1. Trim the base of each fiddlehead with a paring knife, removing any dark or soft bits of the stalk.
2. In a large bowl, submerge the fiddleheads in cool water.
3. Agitate/rub each one to release any debris trapped in the coils. Lift the fiddleheads from the water and pour off the dirty water. Repeat the process until the water runs mostly clear and the fiddleheads are clean (usually 2-3 times).
4. Prepare a bowl of ice water, and bring a pot of salted water to a boil. Blanch the fiddleheads in the boiling water for 15-45 seconds, until their color turns bright green.
5. Immediately transfer the fiddleheads to the ice water, halting the cooking and preserving their texture.
6. Drain and dry the fiddleheads. Store in the refrigerator in wax paper or an open plastic container.
Just like many spring stalks (or more accurately, stipes), fiddleheads taste similar to asparagus: vegetal, green, and subtly sweet. The key difference is fiddleheads also have a pleasant earthiness (some say muskiness) that adds layers of minerality, and occasionally, bitterness. The method of prearation here helps minimize bitterness by rinsing and blanching before you cook them according to a recipe’s instructions.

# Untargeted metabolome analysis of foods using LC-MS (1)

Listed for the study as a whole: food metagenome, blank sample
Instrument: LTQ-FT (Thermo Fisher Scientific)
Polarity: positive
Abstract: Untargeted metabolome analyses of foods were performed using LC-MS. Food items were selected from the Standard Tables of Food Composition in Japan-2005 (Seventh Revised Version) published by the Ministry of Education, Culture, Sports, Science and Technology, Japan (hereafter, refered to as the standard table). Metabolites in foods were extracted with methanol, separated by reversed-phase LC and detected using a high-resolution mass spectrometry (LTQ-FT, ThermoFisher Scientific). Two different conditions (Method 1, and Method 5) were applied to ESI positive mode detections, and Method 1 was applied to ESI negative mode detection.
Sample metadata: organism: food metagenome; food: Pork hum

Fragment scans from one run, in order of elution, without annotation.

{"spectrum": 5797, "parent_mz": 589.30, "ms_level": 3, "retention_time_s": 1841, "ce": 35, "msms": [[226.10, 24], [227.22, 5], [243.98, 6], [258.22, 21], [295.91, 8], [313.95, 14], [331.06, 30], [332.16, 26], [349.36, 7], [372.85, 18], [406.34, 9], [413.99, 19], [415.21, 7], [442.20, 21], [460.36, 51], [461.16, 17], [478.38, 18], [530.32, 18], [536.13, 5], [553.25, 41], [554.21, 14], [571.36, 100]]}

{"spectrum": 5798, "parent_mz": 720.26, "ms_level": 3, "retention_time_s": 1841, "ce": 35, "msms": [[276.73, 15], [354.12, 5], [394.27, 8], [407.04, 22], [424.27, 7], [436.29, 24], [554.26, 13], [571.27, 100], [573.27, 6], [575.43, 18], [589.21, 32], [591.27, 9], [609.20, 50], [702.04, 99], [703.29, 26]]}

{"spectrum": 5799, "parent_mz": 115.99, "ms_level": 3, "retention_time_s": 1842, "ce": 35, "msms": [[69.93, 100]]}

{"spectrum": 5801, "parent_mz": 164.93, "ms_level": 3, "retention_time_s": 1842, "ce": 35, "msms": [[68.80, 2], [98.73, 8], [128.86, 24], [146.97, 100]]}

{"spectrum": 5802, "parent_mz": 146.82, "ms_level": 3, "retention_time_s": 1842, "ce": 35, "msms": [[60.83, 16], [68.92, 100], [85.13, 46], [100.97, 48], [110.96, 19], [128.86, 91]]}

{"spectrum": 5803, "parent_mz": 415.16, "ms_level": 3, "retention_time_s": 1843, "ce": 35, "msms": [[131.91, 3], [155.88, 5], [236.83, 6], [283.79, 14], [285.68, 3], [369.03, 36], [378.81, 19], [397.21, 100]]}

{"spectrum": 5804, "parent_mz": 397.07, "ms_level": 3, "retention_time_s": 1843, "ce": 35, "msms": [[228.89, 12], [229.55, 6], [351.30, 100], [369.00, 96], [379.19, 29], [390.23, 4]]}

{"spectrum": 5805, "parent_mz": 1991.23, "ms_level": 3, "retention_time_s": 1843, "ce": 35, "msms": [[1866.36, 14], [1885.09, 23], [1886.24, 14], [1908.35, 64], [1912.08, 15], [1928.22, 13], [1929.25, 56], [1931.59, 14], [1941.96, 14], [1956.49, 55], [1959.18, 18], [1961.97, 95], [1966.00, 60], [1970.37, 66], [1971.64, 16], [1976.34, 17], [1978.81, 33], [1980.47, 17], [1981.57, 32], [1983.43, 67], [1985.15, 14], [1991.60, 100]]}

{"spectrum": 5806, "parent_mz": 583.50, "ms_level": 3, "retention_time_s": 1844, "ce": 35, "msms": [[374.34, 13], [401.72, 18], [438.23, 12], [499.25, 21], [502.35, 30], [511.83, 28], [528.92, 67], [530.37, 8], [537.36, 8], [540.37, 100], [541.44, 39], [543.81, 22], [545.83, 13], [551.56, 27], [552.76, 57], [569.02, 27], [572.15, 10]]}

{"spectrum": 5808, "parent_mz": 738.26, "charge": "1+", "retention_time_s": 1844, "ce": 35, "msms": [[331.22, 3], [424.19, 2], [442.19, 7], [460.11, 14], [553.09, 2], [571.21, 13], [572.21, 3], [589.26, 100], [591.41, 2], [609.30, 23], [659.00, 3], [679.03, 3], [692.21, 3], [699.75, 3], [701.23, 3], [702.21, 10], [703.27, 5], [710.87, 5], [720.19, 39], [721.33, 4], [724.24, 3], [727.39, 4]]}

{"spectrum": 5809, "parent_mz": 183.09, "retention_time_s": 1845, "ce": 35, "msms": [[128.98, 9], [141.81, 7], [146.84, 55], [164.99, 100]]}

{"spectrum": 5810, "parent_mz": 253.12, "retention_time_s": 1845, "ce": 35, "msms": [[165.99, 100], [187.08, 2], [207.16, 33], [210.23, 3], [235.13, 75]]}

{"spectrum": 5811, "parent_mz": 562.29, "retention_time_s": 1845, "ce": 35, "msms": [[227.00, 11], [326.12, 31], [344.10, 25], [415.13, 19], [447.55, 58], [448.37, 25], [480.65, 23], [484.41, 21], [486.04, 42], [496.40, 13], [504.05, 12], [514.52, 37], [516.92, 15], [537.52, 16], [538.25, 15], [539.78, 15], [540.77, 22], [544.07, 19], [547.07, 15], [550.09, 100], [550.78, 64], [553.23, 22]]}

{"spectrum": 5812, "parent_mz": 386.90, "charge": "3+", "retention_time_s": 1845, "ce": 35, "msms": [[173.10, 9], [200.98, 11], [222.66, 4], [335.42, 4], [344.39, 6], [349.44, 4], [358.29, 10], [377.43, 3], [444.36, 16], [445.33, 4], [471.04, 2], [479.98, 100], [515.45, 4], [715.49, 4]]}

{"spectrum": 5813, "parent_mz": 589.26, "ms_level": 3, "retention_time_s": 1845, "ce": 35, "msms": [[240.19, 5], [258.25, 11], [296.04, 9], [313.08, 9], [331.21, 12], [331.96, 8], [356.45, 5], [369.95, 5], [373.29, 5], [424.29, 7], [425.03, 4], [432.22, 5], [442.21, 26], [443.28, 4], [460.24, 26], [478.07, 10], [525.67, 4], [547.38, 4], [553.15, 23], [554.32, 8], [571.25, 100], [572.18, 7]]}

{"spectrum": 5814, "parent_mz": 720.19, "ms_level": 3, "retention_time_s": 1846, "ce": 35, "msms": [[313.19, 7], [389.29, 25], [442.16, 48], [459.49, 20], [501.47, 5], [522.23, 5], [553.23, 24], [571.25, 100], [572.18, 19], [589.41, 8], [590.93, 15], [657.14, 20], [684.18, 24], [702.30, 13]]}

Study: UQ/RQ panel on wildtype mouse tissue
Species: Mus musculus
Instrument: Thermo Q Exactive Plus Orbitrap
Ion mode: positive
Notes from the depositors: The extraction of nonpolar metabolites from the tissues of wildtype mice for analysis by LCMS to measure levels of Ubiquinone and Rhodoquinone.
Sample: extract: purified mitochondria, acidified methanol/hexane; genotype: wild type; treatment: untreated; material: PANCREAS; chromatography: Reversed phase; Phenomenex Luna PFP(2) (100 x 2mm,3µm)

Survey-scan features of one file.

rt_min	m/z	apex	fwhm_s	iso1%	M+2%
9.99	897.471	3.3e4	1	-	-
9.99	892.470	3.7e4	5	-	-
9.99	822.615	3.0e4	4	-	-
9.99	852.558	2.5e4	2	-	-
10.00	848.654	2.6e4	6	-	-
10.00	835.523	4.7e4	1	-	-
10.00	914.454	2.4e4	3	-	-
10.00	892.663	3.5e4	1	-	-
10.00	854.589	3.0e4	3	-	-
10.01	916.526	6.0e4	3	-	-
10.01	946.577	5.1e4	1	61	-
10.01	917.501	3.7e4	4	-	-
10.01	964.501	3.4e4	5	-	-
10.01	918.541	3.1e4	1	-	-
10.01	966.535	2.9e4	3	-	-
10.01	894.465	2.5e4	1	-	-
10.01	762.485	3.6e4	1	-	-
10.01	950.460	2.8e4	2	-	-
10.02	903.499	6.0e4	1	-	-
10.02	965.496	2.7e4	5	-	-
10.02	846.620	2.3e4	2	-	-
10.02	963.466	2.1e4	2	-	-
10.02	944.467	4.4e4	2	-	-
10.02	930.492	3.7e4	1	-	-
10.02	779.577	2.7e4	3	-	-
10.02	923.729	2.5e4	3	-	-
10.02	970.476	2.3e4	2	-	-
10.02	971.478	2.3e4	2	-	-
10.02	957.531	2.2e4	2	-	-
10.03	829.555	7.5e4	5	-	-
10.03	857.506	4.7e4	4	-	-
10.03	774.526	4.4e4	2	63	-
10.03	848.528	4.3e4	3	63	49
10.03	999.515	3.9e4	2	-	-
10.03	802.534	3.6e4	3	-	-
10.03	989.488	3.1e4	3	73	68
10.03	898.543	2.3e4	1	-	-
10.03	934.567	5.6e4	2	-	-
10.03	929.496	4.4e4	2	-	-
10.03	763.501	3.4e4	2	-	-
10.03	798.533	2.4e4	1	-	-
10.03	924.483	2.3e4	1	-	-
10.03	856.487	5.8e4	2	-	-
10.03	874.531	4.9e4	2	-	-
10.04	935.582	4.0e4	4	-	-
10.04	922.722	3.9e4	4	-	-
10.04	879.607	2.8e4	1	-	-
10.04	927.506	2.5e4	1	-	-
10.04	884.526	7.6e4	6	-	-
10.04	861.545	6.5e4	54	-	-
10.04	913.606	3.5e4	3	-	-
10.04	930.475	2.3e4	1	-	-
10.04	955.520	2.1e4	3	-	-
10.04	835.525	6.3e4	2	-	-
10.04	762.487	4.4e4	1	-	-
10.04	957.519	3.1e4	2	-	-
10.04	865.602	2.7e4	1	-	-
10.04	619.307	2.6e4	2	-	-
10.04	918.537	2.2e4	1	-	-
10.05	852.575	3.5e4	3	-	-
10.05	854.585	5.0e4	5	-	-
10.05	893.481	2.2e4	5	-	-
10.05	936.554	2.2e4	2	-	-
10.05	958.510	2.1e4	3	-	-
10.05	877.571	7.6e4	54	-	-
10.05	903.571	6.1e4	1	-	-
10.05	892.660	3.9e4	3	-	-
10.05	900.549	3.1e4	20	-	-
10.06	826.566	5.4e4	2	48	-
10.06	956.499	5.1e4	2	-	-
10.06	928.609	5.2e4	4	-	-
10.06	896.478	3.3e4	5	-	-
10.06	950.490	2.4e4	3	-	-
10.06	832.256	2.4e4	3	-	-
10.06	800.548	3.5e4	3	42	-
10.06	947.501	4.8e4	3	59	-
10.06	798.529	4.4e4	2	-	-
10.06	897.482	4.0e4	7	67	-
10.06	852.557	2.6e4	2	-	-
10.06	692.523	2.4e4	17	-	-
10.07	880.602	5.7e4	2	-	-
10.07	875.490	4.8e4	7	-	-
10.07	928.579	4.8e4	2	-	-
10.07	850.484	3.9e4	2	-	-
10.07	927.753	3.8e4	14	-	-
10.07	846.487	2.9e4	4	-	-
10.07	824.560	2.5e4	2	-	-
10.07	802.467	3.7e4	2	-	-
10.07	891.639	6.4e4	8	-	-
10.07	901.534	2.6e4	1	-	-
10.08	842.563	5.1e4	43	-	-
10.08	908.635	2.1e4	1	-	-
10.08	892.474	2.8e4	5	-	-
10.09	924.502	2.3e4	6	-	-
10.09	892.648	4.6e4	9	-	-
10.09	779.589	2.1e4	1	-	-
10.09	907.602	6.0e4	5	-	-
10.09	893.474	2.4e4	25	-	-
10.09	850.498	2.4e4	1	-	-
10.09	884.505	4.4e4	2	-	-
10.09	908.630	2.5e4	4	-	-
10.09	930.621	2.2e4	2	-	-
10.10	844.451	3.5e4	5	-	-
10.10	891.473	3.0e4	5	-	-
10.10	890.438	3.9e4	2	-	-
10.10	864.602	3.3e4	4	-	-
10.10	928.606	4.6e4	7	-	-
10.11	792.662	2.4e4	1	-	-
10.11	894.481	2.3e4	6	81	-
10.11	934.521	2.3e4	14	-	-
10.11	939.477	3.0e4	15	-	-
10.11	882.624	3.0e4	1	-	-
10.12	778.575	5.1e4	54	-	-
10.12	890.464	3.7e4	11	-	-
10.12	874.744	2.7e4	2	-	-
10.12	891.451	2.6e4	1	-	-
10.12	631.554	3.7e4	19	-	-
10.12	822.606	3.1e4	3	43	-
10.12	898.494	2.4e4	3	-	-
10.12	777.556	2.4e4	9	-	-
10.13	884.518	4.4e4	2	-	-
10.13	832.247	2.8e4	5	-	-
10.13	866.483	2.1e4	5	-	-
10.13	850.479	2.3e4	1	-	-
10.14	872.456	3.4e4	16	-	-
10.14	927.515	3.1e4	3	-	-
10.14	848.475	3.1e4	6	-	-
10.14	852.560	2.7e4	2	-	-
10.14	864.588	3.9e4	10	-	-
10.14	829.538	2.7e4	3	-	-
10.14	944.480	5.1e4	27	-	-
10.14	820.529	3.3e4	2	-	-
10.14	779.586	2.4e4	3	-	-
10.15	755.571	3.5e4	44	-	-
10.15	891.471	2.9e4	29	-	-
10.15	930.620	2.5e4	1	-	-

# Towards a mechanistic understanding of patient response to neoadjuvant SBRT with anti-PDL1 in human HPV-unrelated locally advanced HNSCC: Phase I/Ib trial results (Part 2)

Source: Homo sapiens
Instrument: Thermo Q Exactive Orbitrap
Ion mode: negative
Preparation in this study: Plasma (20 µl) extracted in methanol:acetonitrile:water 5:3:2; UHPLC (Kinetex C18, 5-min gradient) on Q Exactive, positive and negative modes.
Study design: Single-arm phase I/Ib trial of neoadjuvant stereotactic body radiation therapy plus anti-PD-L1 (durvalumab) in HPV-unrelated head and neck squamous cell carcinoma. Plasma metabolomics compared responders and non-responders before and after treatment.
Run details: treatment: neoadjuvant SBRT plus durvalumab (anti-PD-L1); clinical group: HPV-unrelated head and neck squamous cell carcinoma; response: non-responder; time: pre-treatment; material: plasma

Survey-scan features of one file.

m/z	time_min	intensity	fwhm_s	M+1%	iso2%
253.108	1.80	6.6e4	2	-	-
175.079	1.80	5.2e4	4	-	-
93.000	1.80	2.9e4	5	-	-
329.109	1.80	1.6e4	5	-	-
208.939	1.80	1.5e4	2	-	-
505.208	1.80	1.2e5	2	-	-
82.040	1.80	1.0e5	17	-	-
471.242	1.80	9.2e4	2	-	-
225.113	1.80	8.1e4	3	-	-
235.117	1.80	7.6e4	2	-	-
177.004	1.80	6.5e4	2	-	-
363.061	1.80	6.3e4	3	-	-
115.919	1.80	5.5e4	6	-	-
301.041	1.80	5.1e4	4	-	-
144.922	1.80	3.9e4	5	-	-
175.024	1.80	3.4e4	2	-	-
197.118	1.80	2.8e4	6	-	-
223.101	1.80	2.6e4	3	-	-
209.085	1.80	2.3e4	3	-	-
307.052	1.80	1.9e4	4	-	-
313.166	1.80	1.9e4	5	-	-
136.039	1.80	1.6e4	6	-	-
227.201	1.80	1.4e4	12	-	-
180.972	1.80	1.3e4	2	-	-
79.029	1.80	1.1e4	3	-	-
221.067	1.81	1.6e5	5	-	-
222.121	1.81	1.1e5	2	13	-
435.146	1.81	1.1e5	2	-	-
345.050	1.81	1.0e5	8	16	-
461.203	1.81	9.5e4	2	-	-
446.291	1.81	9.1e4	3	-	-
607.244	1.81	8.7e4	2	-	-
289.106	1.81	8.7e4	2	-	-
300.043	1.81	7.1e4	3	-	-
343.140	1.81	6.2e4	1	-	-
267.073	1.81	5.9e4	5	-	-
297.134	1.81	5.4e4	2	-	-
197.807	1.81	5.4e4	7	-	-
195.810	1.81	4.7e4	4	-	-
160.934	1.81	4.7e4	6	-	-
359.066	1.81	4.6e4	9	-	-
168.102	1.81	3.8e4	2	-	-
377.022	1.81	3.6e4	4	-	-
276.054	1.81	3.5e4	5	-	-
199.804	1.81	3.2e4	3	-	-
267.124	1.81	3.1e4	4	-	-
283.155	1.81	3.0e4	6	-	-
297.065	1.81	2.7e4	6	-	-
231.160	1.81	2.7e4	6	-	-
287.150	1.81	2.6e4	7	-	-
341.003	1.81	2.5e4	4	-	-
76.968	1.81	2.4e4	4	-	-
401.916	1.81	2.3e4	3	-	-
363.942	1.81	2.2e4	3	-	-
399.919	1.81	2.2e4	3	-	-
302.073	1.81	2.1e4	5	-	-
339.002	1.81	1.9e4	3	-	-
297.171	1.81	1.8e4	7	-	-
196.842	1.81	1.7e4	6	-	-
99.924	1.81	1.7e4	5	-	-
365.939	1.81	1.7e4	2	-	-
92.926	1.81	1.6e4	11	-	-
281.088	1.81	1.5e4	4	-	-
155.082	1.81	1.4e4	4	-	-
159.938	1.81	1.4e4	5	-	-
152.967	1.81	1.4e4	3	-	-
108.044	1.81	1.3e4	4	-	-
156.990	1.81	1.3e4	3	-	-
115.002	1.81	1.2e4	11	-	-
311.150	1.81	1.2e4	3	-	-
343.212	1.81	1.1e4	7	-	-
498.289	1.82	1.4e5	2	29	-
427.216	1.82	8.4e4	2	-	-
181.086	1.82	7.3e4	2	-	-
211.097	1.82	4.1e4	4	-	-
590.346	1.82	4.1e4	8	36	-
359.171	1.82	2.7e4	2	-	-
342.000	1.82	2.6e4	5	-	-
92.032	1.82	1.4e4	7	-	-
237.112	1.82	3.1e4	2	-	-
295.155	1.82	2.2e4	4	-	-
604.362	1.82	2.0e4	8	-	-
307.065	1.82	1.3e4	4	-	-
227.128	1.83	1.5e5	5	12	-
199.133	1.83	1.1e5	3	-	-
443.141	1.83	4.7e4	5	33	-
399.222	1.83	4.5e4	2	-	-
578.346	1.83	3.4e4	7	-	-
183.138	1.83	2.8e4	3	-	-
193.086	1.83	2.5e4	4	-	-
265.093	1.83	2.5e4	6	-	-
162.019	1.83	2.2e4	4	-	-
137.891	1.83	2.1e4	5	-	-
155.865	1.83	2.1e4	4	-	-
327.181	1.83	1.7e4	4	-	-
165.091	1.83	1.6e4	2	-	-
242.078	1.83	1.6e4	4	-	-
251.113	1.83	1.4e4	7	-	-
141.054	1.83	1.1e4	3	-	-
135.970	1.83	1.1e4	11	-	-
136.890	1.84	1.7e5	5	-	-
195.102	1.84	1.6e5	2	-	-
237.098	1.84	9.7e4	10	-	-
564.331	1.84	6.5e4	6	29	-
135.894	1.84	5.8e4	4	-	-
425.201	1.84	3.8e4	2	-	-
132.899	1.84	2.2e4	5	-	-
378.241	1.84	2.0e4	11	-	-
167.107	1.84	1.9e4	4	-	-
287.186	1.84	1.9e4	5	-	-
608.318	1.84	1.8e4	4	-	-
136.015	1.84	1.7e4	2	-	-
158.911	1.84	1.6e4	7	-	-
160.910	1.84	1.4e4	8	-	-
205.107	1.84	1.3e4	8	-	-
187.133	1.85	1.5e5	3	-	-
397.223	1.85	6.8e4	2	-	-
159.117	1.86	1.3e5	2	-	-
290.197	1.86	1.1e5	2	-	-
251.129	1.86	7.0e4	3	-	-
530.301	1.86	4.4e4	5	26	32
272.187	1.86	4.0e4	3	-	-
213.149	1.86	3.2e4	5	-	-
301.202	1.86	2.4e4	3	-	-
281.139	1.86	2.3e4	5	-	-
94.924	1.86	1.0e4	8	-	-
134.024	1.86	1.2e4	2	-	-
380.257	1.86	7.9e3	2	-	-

Yes. Because of how they grow, fiddleheads commonly have dirt and debris trapped within their tight coils. We recommend submerging your trimmed fiddleheads in cool water, and then agitating and rubbing them to release any sediment.
Yes. While some people are able to eat fiddleheads raw, the plant has the potential to be mildly toxic if eaten without cooking. Avoid the potential of stomach issues by following these steps for preparation, and thoroughly cook them according to your recipe’s instructions.
We recommend the blanch and shock method in combination with your recipe’s cooking instructions. Once you’ve completed the steps below, they can be sauteed in butter, cooked in a pasta sauce, steamed in a salad, or baked in a frittata. Get creative!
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